Narrower trucks (150mm) give better manoeuvrability and let you turn at sharper angles. Thus, these trucks are ideal for carving and cruising the city. If your board has no wheel cut-outs, you should consider using riser pads to prevent wheelbites. Wider trucks (170-180mm) will be more suitable if you’re doing downhill longboarding.
The truck height is the length between the bottom of the baseplate to the middle of the axle. This is also affected by your truck’s baseplate angles. The wider the angle, the higher your trucks will be. Higher trucks give a more responsive turn and higher wheel clearance so you can use bigger wheels with less chance of a wheelbite. Conversely, lower trucks give a more stable turn and surfy riding. However, there’s less clearance for the wheels meaning you will need smaller wheels in your setup.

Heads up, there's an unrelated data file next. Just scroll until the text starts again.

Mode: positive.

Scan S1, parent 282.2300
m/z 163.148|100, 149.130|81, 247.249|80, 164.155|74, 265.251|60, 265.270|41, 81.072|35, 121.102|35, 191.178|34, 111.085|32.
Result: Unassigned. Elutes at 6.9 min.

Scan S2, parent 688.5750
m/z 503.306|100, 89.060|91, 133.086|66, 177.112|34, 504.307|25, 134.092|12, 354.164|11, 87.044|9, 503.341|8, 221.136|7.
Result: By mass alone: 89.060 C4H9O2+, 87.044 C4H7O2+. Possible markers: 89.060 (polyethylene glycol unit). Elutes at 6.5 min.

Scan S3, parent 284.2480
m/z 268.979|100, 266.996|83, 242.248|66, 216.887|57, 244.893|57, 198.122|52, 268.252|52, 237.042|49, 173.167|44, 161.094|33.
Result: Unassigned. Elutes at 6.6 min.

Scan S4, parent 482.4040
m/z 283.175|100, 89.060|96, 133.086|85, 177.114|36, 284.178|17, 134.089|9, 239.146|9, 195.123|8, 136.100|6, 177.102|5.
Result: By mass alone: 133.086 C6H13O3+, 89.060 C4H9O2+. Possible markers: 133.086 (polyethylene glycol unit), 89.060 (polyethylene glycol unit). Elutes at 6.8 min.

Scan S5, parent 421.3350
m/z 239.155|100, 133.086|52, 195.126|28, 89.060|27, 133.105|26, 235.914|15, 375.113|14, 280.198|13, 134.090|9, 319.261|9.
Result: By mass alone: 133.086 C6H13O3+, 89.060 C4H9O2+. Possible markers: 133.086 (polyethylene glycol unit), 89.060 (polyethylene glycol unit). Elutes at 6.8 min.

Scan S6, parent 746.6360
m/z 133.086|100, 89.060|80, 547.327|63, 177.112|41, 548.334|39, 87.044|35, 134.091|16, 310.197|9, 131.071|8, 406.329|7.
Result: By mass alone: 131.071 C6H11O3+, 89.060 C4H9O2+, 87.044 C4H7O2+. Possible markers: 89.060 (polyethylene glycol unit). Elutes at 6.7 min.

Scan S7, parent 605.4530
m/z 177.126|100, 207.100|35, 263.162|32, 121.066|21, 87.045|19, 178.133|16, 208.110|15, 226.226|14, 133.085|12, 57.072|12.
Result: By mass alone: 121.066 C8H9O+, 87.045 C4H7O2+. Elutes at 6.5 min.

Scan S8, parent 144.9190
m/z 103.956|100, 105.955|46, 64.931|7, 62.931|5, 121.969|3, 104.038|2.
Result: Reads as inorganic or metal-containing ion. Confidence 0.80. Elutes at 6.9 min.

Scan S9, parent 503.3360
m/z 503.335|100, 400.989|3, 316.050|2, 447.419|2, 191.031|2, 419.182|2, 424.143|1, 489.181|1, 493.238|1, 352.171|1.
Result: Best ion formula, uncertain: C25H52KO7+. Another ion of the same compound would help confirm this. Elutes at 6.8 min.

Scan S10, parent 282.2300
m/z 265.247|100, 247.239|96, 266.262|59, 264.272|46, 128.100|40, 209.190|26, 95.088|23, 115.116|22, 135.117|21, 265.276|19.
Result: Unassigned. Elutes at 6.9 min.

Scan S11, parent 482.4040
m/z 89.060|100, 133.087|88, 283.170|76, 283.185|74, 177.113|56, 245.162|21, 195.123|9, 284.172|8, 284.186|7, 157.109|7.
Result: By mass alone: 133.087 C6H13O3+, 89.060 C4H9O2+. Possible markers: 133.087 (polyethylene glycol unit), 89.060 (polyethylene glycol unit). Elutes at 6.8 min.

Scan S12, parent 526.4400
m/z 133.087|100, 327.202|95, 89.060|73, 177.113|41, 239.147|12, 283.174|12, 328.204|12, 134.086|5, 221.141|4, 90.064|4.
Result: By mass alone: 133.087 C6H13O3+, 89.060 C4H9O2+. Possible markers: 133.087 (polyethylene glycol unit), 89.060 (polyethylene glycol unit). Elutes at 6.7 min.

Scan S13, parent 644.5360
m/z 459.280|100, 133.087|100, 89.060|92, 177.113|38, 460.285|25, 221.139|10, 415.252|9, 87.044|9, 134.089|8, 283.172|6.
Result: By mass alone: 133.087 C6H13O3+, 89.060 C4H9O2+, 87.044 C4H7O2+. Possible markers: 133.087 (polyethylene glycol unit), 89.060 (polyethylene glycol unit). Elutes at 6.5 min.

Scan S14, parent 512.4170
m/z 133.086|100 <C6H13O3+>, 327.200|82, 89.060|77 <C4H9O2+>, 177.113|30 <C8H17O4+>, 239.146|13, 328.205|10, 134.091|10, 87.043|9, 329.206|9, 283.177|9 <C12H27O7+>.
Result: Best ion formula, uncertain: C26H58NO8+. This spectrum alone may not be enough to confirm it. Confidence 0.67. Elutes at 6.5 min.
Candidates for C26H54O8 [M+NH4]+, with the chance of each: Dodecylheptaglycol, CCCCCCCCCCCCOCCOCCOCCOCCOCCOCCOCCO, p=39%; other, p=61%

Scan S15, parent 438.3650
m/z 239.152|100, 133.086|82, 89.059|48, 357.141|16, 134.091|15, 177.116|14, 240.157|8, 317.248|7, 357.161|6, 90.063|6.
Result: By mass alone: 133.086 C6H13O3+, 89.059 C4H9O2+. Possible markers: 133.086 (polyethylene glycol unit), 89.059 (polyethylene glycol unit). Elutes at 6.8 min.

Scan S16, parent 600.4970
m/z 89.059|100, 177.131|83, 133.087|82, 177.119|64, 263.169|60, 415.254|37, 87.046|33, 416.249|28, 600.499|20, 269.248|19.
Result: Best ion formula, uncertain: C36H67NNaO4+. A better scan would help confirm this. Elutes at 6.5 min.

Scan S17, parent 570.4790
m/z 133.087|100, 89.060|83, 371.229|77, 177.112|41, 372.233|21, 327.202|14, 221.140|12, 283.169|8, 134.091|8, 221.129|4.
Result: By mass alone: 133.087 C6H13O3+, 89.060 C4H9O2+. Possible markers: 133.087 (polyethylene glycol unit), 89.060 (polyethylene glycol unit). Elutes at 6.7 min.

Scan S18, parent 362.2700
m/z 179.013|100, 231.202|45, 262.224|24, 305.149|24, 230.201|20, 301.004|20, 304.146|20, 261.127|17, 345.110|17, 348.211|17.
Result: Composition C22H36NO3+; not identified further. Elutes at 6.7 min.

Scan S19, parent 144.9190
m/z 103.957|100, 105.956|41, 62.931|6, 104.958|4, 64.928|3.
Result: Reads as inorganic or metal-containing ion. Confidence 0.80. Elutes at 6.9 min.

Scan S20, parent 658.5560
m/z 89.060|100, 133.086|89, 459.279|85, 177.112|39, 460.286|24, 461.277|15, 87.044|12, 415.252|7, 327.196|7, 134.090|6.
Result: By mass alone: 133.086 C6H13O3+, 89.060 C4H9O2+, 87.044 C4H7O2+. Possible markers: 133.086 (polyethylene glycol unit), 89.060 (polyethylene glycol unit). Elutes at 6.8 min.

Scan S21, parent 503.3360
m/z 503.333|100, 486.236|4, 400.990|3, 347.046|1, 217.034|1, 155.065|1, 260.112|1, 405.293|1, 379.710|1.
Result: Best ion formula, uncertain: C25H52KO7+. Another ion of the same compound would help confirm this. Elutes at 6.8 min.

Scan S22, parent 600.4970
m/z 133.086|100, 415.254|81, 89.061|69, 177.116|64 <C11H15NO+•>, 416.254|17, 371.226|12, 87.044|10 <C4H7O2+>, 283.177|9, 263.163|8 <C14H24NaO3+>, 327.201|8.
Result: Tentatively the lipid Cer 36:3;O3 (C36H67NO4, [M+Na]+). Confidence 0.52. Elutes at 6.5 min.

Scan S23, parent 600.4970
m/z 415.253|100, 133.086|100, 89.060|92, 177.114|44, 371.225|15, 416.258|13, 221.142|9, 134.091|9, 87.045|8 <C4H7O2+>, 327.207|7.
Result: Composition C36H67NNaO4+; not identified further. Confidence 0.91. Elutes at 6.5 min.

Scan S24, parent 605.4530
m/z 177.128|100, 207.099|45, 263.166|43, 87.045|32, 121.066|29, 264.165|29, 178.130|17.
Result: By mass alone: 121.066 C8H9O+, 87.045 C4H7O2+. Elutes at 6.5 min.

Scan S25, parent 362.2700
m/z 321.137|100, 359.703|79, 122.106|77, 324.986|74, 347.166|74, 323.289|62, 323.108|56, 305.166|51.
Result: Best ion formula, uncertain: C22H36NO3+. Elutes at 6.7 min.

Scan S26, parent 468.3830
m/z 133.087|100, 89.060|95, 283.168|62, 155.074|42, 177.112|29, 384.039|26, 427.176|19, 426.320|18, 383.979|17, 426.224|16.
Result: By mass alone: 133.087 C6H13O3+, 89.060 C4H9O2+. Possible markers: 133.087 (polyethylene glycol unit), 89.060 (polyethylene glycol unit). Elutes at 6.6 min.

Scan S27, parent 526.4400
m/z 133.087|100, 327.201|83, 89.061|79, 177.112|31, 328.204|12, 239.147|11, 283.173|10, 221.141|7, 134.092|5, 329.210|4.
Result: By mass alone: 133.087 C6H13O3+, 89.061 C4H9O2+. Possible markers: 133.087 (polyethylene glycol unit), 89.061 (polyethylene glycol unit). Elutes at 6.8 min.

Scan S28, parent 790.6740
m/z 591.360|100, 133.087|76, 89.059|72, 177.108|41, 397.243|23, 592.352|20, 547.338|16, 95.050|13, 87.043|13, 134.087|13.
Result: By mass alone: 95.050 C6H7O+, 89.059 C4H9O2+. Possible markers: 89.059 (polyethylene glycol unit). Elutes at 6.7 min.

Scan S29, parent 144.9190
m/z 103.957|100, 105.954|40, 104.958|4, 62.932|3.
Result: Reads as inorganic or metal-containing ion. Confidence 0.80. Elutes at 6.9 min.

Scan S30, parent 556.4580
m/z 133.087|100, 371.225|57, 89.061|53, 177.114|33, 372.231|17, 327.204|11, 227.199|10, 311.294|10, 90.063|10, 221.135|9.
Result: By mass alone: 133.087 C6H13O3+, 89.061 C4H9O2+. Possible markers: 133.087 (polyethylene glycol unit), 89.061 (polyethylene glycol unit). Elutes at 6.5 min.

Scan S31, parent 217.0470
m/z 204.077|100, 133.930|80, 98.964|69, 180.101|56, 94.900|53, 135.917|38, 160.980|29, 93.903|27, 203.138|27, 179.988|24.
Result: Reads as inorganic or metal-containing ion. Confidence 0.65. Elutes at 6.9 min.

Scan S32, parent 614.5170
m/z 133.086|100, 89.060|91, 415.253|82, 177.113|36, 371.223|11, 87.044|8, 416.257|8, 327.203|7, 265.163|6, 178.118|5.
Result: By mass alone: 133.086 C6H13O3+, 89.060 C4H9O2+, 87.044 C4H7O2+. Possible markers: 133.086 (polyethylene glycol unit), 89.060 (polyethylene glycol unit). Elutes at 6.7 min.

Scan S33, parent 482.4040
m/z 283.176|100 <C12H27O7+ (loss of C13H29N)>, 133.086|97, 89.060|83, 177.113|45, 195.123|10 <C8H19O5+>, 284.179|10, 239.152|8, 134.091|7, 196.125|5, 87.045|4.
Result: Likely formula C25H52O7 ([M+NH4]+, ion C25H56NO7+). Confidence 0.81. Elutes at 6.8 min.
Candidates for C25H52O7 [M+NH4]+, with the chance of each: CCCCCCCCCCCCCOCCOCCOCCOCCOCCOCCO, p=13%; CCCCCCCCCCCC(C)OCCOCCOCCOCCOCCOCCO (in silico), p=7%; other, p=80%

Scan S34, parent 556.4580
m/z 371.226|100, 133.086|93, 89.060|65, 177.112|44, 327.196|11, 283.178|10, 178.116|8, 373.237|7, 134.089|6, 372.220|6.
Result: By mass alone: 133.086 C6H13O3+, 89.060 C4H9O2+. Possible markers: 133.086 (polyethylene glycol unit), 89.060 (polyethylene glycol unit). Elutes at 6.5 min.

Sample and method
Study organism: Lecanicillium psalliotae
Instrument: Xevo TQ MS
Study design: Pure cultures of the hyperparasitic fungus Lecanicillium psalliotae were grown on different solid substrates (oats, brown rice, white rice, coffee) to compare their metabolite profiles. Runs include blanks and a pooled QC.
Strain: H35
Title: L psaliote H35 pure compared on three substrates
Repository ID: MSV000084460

There are many ways your trucks can be attached to your deck. The main difference is the drop-through mount vs the top mount. Top mounts is the most common installation where the deck is mounted on top of the trucks. Drop-through mounts have the trucks’ base plates mounted on the top of the board which lowers the centre of gravity.
Trucks are one of the more complicated components to care for. Ideally, it should be kept dry and away from the sun. This prevents rusting which can greatly affect your turning.
Apart from the usual, several components of your trucks may require replacement during its lifetime. The first part is your pivot cup. Pivot cups are small rubber cups in the baseplate of your trucks that keep it turning effectively about the intended angle. Over time your pivot cup may break or wear off, causing your hangar to scrape against the inside of your baseplate. You won't want that to happen, because a spoiled truck is way more costly to replace than a spoiled pivot cup.
New pivot cups can be found easily online or at your local skate stores. But, make sure you get the right sizing, or else you’re gonna be wasting your money!